How first Russian medalist was able to compete despite past drugs ban

    Semen Elistratov won the first medal of PyeongChang 2018 for the Olympic Athlete from Russia team.

    Story highlights

    • Elistratov first Olympic Athlete from Russia to win a medal
    • Russia is officially banned from the Games
    • Elistratov once tested positive for a banned substance

    (CNN)Russia may be banned as a nation from the PyeongChang Winter Olympics, but that didn't stop a Russian athlete who once served a drug ban from winning a medal.

    Semen Elistratov took bronze in the men's 1500m short-track event on day one to clinch the first medal for the Olympic Athlete from Russia (OAR) team.
      The 27-year-old was suspended in 2016 for taking the banned heart drug meldonium but was later exonerated.
      The 168-strong neutral-flagged OAR team is made up of Russian athletes who have been able to prove they are competing clean.
      Last year, the International Olympic Committee (IOC) banned the Russian team from the PyeongChang Olympics after it found the country had run a state-sponsored doping program leading up to and during the 2014 Sochi Winter Games.

      'Special issue'

      Elistratov was part of a group of about 40 Russian athletes who were exonerated in April 2016 by the World Anti-Doping Agency (WADA), which said a presence of less than one microgram of the substance found in samples before March 1 was acceptable.
      The evolution of doping in sport
      history of doping in sport_00014312

        JUST WATCHED

        The evolution of doping in sport

      MUST WATCH

      The evolution of doping in sport 02:19
      WADA had put meldonium on its banned substance list from January 1, 2016.
      In March 2016, Russian tennis star Maria Sharapova announced she had failed a doping test for meldonium at the Australian Open.
      After initially being given a two-year suspension, her ban was cut to 15 months on appeal and she made her comeback to women's tennis in April.
      "Anyone who had been suspended for an ADRV (Anti-Doping Rule Violation) was not invited," IOC medical and scientific director Richard Budgett told reporters in Pyeongchang on Sunday.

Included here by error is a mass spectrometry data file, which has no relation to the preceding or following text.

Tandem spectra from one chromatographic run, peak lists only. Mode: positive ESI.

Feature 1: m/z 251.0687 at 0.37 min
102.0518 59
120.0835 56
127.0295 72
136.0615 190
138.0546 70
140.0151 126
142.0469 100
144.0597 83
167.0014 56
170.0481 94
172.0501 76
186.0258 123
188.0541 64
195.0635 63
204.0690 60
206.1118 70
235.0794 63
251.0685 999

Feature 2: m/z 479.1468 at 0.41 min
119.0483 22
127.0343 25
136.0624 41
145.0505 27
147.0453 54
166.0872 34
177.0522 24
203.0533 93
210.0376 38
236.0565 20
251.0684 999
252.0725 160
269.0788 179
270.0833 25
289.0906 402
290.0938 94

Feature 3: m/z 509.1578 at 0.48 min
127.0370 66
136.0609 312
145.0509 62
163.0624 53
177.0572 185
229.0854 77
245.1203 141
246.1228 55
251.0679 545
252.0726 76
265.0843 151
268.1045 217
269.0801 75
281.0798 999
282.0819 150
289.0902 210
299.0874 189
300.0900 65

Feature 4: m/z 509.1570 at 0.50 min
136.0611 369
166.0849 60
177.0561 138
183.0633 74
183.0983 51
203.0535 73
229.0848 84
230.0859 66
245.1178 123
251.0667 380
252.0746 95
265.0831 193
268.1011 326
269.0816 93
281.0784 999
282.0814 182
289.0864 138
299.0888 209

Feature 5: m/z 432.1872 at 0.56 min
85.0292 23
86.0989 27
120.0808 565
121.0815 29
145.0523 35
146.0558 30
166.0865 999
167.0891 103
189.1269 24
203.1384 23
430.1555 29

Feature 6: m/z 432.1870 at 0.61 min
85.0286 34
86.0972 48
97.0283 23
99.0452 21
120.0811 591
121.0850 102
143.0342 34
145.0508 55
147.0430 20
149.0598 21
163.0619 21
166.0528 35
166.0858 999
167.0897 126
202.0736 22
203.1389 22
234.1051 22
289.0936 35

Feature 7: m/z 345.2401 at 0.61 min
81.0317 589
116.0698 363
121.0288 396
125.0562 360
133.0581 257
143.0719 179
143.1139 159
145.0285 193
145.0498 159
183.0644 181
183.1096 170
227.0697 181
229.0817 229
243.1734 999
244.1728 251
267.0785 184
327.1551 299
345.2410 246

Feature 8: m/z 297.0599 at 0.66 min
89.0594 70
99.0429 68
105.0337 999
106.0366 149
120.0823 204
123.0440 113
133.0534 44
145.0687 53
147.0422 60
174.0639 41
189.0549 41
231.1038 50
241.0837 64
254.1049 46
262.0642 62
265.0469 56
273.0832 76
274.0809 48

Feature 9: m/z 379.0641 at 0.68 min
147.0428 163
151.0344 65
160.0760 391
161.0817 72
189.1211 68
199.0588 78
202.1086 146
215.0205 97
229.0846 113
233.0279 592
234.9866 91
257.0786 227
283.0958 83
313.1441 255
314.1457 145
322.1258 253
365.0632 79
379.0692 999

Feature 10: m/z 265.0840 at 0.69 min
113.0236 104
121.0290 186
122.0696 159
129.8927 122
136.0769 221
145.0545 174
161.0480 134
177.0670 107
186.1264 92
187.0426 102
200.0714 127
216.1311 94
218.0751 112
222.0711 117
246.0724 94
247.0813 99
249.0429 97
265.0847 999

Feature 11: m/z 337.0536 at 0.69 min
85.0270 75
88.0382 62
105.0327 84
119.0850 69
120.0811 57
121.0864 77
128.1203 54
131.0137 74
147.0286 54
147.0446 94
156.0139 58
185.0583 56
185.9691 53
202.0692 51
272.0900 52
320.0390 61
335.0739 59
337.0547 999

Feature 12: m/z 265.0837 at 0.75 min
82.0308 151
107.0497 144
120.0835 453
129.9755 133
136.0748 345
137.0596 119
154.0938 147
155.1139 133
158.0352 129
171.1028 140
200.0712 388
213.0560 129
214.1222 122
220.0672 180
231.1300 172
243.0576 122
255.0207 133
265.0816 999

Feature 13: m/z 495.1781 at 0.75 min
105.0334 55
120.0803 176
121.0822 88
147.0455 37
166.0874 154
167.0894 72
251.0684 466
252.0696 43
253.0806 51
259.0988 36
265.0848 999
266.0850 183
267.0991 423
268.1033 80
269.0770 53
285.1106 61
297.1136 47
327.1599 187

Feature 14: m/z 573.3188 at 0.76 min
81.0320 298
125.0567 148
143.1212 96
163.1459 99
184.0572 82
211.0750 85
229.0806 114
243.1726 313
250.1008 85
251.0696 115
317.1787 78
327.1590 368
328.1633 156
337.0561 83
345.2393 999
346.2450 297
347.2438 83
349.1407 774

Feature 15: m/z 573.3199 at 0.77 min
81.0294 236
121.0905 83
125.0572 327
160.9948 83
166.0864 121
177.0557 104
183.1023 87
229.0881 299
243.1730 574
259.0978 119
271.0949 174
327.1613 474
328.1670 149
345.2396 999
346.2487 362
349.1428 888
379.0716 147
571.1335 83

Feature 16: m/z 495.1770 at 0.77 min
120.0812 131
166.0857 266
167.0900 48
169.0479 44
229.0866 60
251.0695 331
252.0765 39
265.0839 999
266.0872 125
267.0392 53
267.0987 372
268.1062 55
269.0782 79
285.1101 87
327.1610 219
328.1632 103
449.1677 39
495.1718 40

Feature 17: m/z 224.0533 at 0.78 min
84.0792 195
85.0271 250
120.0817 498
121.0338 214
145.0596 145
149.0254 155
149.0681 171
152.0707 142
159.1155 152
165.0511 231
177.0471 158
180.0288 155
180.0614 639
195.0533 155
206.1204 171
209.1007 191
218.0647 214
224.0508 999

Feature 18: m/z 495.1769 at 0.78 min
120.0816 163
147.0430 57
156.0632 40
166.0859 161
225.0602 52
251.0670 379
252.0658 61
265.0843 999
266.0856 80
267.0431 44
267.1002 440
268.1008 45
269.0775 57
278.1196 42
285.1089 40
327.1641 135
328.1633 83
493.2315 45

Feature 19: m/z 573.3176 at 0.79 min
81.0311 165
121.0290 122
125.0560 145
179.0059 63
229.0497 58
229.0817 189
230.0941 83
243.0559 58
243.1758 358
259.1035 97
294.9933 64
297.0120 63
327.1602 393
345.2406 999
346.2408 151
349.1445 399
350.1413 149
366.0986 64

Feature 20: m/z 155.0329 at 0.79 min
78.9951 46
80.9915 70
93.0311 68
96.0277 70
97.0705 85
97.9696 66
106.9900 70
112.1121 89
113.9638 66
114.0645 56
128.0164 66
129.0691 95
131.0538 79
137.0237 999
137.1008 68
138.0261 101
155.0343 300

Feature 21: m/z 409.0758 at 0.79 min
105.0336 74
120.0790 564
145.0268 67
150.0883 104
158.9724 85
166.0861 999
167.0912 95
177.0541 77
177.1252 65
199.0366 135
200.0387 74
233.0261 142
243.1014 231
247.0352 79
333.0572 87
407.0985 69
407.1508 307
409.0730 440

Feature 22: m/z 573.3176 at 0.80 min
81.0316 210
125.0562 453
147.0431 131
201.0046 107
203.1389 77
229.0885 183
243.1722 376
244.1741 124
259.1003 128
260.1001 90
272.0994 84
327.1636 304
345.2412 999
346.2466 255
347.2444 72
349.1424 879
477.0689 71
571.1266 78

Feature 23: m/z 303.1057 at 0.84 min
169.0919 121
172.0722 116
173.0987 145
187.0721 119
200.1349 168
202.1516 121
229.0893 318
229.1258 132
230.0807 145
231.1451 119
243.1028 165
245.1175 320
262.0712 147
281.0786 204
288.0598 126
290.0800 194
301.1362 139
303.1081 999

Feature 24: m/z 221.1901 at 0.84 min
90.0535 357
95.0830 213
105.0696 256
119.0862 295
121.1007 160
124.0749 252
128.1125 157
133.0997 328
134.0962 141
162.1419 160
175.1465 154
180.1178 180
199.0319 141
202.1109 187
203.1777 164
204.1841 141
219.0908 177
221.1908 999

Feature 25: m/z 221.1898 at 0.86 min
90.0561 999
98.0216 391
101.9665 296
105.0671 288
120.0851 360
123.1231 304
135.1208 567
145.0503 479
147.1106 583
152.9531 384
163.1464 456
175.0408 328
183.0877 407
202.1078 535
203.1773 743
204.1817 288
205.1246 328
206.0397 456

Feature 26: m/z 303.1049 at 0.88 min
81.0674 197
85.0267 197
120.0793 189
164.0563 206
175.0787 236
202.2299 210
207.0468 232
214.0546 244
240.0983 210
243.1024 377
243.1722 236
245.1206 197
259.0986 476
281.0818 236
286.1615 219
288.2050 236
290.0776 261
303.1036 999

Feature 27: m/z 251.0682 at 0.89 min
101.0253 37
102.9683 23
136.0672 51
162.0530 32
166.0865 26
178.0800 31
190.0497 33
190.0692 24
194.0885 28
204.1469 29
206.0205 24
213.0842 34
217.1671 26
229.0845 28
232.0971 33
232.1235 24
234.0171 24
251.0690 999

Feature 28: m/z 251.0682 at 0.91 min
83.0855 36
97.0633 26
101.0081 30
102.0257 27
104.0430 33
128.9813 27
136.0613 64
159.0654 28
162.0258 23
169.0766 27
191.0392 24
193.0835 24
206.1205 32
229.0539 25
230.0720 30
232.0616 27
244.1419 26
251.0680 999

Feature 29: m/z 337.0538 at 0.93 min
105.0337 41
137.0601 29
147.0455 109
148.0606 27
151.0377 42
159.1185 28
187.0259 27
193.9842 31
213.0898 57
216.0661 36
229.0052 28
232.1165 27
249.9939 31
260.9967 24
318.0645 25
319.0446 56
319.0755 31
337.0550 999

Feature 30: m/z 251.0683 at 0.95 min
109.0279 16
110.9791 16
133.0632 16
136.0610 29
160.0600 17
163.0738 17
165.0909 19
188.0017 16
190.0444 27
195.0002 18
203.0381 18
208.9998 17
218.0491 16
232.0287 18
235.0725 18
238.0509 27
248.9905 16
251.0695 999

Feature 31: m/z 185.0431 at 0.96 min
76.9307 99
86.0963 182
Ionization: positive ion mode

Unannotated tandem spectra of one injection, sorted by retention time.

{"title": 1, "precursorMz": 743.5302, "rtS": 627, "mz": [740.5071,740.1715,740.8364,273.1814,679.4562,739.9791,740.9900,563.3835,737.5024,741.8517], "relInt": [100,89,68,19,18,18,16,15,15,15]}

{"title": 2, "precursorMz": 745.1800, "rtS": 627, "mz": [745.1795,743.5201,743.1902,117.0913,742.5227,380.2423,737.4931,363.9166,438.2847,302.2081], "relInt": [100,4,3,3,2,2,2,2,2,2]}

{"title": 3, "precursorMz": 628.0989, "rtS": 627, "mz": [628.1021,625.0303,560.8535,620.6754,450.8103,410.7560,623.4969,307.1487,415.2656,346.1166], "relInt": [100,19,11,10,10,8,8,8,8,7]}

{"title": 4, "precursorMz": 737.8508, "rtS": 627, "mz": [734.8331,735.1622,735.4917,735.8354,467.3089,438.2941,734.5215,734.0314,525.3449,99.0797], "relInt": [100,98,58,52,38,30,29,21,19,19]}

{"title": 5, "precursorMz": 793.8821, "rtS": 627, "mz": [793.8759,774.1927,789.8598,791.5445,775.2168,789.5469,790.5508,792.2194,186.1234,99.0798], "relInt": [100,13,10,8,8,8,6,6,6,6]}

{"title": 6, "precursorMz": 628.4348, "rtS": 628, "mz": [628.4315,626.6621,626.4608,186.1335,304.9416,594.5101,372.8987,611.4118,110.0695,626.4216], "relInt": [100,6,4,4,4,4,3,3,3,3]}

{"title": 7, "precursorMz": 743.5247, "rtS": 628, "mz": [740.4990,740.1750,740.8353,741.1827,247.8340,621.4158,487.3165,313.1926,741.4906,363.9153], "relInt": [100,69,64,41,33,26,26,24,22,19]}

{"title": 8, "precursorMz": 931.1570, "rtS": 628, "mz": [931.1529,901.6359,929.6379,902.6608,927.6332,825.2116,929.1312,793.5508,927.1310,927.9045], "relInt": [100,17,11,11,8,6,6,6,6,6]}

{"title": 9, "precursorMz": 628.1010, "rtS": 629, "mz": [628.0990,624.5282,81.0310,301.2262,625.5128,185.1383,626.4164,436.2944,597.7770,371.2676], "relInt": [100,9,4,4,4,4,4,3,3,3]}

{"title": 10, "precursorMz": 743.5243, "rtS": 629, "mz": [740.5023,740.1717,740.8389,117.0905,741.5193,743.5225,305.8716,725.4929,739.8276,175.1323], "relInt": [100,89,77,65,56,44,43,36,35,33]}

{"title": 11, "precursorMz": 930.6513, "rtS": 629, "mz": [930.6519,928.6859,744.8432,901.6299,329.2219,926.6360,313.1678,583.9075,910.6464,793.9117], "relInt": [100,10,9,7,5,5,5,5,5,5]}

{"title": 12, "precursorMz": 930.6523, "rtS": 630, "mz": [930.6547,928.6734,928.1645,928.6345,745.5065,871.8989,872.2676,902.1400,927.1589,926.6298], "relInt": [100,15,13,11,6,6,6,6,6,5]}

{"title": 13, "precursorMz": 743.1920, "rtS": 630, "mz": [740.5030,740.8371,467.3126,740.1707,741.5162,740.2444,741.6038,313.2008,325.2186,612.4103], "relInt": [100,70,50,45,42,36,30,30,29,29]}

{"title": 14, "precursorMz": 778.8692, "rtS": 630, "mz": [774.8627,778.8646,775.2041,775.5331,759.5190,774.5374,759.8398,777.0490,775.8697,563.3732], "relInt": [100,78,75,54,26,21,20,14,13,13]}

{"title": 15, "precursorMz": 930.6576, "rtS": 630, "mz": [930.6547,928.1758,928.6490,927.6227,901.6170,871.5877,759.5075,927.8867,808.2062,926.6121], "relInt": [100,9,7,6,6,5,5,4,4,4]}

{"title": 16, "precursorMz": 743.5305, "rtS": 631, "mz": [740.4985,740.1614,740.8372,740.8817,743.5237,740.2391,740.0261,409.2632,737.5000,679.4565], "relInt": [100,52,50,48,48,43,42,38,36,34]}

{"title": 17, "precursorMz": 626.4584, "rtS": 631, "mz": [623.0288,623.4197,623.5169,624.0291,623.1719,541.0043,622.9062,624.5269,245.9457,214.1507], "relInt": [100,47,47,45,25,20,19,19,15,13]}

"As you know, meldonium was a special issue. It was accepted that, because of the way it was metabolized it could stay in the system for many, many months, even nine months after it had been taken, because its stored in red blood cells, released and then stored again...
      "So if the case was consistent with usage before meldonium was prohibited, that would not be considered an ADRV."
      Budgett added that meldonium use in eastern Europe and Russia was "widespread" and "considered a cardiac stimulant which was not prohibited."

      More controversy over comments

      Elistratov's drug ban wasn't the only controversy surrounding him after he appeared to breach strict IOC rules by criticizing Olympic officials after winning his bronze medal.
      "I dedicate this medal to all guys that have been excluded from these Games in such a hard and unfair way," Elistratov said. "This medal is for you."
      When asked if Elistratov has breached the OAR team guidelines, IOC spokesman Mark Adams said Sunday: "As with all of the behavior and comportment of the Olympic Athletes from Russia group of athletes we have a surveillance program going on looking at their actions and behavior and they will report back at the end of the Games to the executive board whether they feel that not just the letter but the spirit of the law has been breached."